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Baldwin, Moore Introduce Legislation to Support Mental Health for Pregnant Women and New Moms

WASHINGTON, D.C. – Today, U.S. Senator Tammy Baldwin (D-WI) and Congresswoman Gwen Moore (D-WI-04) introduced the Mental Health and Making Access More Affordable (MAMA) Act to better ensure pregnant women and new mothers can access affordable mental health care and substance use disorder services. The legislation would require commercial and government insurance plans to cover mental health care and substance use disorder services for pregnant women and new mothers for no additional cost for patients. Right now, one in five women in the U.S. suffer from a mental health disorder in the months before or after giving birth, the majority of whom never receive care.

“Wisconsin is in a maternal mortality crisis, and we need to do more to support new and expecting mothers and their babies,” said Senator Baldwin. “I’m proud to lead this effort to help more new mothers get the mental health support and substance use disorder treatment they need to stay healthy and set themselves and their babies up for success down the road.”

“Making substance use treatment and mental care more accessible and affordable is critical to tackling the maternal health crisis and protecting the health of mothers and their children. With this legislation, we can help remove cost as a barrier that prevents too many mothers from seeking the care and treatment they need. I am thrilled to partner with my colleagues on this much-needed legislation,” said Congresswoman Moore.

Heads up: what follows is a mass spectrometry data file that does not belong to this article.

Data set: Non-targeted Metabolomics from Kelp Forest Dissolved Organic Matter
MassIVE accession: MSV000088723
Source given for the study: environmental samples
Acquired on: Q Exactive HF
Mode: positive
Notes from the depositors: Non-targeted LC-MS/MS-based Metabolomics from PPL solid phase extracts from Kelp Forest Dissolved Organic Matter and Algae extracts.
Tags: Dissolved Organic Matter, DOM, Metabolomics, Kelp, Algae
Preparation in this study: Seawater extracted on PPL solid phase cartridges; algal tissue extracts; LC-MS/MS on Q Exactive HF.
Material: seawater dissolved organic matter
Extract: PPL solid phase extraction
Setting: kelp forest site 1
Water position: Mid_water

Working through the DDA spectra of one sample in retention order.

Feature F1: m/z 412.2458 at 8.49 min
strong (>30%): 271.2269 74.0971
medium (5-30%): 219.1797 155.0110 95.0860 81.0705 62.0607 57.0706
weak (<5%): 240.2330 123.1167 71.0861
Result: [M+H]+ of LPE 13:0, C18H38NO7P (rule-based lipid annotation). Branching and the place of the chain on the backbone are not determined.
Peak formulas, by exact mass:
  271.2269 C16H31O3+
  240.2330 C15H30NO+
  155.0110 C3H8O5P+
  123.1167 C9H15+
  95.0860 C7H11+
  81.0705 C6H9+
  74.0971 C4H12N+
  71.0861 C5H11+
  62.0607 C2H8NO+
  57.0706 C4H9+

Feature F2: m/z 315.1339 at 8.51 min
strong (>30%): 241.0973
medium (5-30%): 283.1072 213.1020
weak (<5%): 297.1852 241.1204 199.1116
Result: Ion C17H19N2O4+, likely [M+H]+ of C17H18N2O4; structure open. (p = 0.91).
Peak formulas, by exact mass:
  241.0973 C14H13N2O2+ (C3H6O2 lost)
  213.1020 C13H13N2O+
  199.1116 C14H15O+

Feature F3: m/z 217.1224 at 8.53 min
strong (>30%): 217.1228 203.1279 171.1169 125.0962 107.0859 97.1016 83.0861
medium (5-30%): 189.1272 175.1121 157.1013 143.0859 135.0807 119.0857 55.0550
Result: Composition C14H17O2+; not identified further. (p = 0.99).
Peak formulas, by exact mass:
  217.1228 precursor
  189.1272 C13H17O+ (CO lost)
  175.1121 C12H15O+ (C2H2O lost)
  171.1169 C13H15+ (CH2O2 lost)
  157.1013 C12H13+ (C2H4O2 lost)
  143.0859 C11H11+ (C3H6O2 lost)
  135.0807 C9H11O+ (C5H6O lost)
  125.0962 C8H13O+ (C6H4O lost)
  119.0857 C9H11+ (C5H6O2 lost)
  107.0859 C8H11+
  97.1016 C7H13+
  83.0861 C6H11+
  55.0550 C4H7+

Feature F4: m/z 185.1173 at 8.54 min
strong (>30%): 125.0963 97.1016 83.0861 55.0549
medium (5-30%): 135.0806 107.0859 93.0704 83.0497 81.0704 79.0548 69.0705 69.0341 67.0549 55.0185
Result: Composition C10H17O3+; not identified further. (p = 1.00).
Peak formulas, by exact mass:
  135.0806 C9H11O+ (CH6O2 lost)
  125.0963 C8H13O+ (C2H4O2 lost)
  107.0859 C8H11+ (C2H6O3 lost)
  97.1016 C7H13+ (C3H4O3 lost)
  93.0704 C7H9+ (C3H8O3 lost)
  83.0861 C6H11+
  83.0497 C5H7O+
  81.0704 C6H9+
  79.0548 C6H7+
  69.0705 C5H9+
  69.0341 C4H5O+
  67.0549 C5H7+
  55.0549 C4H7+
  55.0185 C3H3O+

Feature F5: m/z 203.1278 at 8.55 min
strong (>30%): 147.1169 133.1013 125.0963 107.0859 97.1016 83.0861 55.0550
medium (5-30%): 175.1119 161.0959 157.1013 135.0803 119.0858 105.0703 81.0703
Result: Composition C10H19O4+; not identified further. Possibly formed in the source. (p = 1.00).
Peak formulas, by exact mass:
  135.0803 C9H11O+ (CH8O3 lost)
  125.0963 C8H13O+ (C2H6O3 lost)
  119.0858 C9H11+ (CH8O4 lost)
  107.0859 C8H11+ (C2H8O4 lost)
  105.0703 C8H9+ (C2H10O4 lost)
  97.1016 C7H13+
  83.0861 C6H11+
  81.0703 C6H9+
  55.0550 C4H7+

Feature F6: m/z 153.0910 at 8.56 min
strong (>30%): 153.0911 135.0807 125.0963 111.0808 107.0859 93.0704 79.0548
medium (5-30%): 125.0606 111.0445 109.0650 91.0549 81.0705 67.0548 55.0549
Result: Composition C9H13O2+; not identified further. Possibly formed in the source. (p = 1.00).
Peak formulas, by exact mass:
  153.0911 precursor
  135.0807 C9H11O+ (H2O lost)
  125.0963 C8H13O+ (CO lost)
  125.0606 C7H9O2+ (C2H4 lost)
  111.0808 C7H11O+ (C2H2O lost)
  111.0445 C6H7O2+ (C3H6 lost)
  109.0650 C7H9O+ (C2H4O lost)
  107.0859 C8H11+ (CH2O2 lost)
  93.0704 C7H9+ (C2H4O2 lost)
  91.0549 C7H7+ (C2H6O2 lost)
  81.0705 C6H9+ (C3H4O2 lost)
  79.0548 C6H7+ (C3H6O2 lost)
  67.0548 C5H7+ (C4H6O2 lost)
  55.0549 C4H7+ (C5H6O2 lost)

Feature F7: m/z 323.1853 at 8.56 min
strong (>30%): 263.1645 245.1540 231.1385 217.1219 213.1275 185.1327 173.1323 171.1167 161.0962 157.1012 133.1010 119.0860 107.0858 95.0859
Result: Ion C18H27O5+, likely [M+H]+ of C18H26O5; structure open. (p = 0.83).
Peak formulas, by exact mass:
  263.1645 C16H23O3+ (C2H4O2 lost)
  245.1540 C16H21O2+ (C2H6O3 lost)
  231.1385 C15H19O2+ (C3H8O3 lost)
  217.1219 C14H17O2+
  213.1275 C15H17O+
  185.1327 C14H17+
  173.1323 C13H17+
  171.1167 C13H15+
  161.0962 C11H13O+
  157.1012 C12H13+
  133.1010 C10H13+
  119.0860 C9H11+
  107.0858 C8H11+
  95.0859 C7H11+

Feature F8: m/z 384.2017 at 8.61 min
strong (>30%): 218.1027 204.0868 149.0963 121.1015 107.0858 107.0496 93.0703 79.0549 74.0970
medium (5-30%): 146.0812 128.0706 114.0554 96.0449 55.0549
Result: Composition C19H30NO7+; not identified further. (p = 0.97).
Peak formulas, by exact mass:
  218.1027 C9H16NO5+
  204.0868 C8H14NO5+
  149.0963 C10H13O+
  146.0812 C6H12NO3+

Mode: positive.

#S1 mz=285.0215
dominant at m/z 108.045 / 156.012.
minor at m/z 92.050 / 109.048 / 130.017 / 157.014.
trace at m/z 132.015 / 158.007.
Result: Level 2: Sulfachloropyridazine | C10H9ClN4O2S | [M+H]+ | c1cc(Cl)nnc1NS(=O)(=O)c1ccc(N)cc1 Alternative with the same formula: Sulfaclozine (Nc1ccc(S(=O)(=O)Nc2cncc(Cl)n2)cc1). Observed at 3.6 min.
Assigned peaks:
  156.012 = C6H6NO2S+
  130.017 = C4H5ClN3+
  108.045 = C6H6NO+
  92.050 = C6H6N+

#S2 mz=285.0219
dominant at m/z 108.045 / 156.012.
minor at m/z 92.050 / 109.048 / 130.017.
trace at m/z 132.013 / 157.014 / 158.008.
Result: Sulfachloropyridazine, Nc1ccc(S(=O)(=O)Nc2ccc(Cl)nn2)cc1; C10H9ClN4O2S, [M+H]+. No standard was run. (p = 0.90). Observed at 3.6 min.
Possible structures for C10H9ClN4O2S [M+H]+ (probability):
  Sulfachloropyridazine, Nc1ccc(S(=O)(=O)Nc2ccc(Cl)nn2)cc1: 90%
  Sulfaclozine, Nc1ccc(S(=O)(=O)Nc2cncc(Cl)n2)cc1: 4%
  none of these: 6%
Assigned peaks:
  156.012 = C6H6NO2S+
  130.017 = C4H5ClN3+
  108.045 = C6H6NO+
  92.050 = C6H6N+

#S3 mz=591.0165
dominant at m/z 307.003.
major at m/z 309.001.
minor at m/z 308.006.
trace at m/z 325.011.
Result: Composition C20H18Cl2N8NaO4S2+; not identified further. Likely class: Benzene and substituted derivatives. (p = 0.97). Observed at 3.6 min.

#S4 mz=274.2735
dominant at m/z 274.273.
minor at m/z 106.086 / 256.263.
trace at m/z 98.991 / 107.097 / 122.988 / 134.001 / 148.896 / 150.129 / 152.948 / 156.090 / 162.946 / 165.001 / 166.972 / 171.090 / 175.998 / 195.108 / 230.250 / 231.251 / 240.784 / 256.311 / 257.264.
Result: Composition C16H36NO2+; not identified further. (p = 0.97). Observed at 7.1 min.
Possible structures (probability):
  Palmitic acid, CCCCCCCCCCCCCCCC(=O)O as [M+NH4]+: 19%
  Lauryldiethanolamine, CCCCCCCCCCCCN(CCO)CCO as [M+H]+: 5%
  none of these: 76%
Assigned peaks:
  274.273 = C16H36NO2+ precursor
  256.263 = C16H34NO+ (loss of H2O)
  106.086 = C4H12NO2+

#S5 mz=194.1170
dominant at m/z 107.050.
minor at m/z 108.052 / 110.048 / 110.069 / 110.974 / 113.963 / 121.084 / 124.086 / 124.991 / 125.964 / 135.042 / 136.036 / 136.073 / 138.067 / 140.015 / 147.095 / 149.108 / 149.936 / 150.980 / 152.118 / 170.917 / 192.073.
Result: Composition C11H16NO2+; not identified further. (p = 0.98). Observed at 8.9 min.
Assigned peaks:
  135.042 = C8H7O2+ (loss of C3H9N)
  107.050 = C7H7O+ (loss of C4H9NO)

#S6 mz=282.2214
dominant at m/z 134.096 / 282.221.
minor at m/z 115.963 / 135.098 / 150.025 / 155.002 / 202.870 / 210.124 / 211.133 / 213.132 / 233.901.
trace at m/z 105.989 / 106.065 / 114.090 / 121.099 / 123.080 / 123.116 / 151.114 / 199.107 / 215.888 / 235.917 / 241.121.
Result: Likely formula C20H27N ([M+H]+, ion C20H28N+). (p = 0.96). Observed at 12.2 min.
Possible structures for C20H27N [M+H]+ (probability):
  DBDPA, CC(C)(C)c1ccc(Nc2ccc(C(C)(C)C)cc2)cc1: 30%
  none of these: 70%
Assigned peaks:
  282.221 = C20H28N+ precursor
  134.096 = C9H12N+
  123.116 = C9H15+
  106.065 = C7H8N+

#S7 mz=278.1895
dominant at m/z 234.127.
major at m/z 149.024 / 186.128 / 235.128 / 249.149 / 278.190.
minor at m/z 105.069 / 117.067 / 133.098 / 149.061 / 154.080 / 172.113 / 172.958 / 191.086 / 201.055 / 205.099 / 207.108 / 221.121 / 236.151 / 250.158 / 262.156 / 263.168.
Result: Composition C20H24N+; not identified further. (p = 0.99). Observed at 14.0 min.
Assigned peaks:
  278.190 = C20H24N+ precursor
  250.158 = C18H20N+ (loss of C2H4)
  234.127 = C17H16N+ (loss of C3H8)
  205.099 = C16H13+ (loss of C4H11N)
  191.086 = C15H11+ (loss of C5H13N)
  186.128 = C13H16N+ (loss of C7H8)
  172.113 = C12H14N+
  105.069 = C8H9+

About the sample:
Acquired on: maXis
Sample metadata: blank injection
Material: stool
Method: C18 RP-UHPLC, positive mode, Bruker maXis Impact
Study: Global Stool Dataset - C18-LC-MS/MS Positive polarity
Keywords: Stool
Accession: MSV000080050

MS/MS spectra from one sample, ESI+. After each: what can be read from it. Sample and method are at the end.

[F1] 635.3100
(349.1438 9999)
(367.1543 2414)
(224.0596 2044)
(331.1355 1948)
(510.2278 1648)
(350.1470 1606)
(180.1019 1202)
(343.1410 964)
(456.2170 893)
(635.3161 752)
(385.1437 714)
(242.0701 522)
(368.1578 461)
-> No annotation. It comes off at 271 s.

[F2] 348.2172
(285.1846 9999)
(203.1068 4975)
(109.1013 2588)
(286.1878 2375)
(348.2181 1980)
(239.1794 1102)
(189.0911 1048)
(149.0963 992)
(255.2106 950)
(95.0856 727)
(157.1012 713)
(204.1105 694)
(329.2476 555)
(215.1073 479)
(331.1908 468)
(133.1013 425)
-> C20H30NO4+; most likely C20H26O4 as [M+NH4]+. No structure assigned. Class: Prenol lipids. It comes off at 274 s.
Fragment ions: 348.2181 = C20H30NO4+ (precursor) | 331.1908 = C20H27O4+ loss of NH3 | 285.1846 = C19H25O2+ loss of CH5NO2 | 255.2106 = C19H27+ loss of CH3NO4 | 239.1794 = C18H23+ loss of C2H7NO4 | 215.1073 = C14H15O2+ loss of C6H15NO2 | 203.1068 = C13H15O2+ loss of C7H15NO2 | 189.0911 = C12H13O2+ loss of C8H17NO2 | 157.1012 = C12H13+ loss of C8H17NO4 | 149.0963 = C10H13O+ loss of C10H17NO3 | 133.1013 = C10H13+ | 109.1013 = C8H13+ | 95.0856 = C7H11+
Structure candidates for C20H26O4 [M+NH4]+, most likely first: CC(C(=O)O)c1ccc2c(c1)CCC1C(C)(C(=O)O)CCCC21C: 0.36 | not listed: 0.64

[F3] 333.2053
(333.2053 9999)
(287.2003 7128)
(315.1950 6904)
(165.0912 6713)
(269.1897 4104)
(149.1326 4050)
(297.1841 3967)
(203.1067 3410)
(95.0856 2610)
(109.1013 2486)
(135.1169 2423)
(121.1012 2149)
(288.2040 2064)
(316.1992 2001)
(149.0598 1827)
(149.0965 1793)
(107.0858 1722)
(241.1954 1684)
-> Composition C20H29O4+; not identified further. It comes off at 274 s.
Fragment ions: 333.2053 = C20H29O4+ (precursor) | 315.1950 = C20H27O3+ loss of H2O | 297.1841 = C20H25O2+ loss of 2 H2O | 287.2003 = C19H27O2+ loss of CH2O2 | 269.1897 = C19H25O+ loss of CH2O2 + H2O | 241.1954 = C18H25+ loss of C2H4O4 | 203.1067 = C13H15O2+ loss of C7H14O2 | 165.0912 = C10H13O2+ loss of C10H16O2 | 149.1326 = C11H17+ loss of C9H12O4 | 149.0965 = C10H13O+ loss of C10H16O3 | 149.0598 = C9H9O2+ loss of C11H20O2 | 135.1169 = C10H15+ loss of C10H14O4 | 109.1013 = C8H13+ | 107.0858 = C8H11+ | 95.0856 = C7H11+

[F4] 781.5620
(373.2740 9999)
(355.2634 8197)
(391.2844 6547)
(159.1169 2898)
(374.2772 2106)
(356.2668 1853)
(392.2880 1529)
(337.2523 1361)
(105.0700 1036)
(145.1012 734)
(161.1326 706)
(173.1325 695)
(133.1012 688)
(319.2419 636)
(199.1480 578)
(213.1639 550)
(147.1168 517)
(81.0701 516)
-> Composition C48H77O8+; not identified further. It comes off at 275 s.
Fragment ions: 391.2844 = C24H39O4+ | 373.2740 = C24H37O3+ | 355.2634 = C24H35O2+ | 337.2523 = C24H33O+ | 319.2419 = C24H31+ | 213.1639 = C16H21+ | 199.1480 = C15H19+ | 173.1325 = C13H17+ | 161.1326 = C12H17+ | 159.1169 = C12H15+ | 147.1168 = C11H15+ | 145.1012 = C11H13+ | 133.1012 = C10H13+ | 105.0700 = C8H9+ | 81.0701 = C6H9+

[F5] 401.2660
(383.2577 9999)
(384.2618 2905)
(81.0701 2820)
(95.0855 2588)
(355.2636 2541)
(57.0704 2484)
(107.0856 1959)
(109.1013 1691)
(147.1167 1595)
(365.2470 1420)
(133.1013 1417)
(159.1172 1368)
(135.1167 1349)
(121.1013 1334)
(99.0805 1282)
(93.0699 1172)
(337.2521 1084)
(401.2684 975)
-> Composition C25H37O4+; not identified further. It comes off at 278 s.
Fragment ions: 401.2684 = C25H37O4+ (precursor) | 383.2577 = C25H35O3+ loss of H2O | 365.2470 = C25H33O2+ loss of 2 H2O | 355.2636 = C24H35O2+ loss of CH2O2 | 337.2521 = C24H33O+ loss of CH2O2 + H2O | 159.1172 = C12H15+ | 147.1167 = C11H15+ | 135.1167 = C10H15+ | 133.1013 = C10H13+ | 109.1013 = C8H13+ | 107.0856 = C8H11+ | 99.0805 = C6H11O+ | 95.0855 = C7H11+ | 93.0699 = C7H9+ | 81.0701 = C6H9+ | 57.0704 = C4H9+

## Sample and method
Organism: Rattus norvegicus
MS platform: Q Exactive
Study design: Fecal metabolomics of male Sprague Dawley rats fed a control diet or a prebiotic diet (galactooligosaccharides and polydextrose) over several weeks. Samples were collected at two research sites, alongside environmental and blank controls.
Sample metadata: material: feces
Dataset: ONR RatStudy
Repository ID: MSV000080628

Maternal mental health conditions are the most common complication of pregnancy and birth, affecting 800,000 families in the U.S. each year. These rates are much higher among minority and lower-income populations, who face systemic barriers to care. Women of color are 3-4 times more likely to experience pregnancy-related complications during pregnancy and childbirth and to die from these complications. Low-income individuals are also less likely to receive treatment for their maternal mental health conditions. Suicide and overdose are also the leading cause of death for women the first year following pregnancy, and failure to treat maternal mental health conditions costs the U.S. $14 billion annually.

Specifically, the Mental Health and MAMA Act would:

  • Require commercial, Federal Employee Health Benefits plans and state/local government insurance plans to cover mental health or substance use disorder services with no cost-sharing to beneficiaries from the onset of regular pregnancy care and ending one year after the last day of an individual’s pregnancy.
  • Extend existing continuity of care requirements as passed in the No Surprises Act for mothers up to one year postpartum. These protections include network and coverage change notification requirements.

The legislation is also led by Senator Jeanne Shaheen (D-NH) and House companion legislation is being led by U.S. Congresswomen Annie Kuster (D-NH-02) and Lucy McBath (D-GA-07).

Endorsing organizations include the National Partnership for Women & Families, Power to Decide, March of Dimes, MomsRising, The Maternal Mental Health Leadership Alliance, National Council of Jewish Women, In Our Own Voice: National Black Women’s Reproductive Justice Agenda, Planned Parenthood Federation of America, Shades of You, Shades of Me, African American Breast Feeding Network, Dartmouth Health, Black Child Development Institute – Milwaukee and Meta House.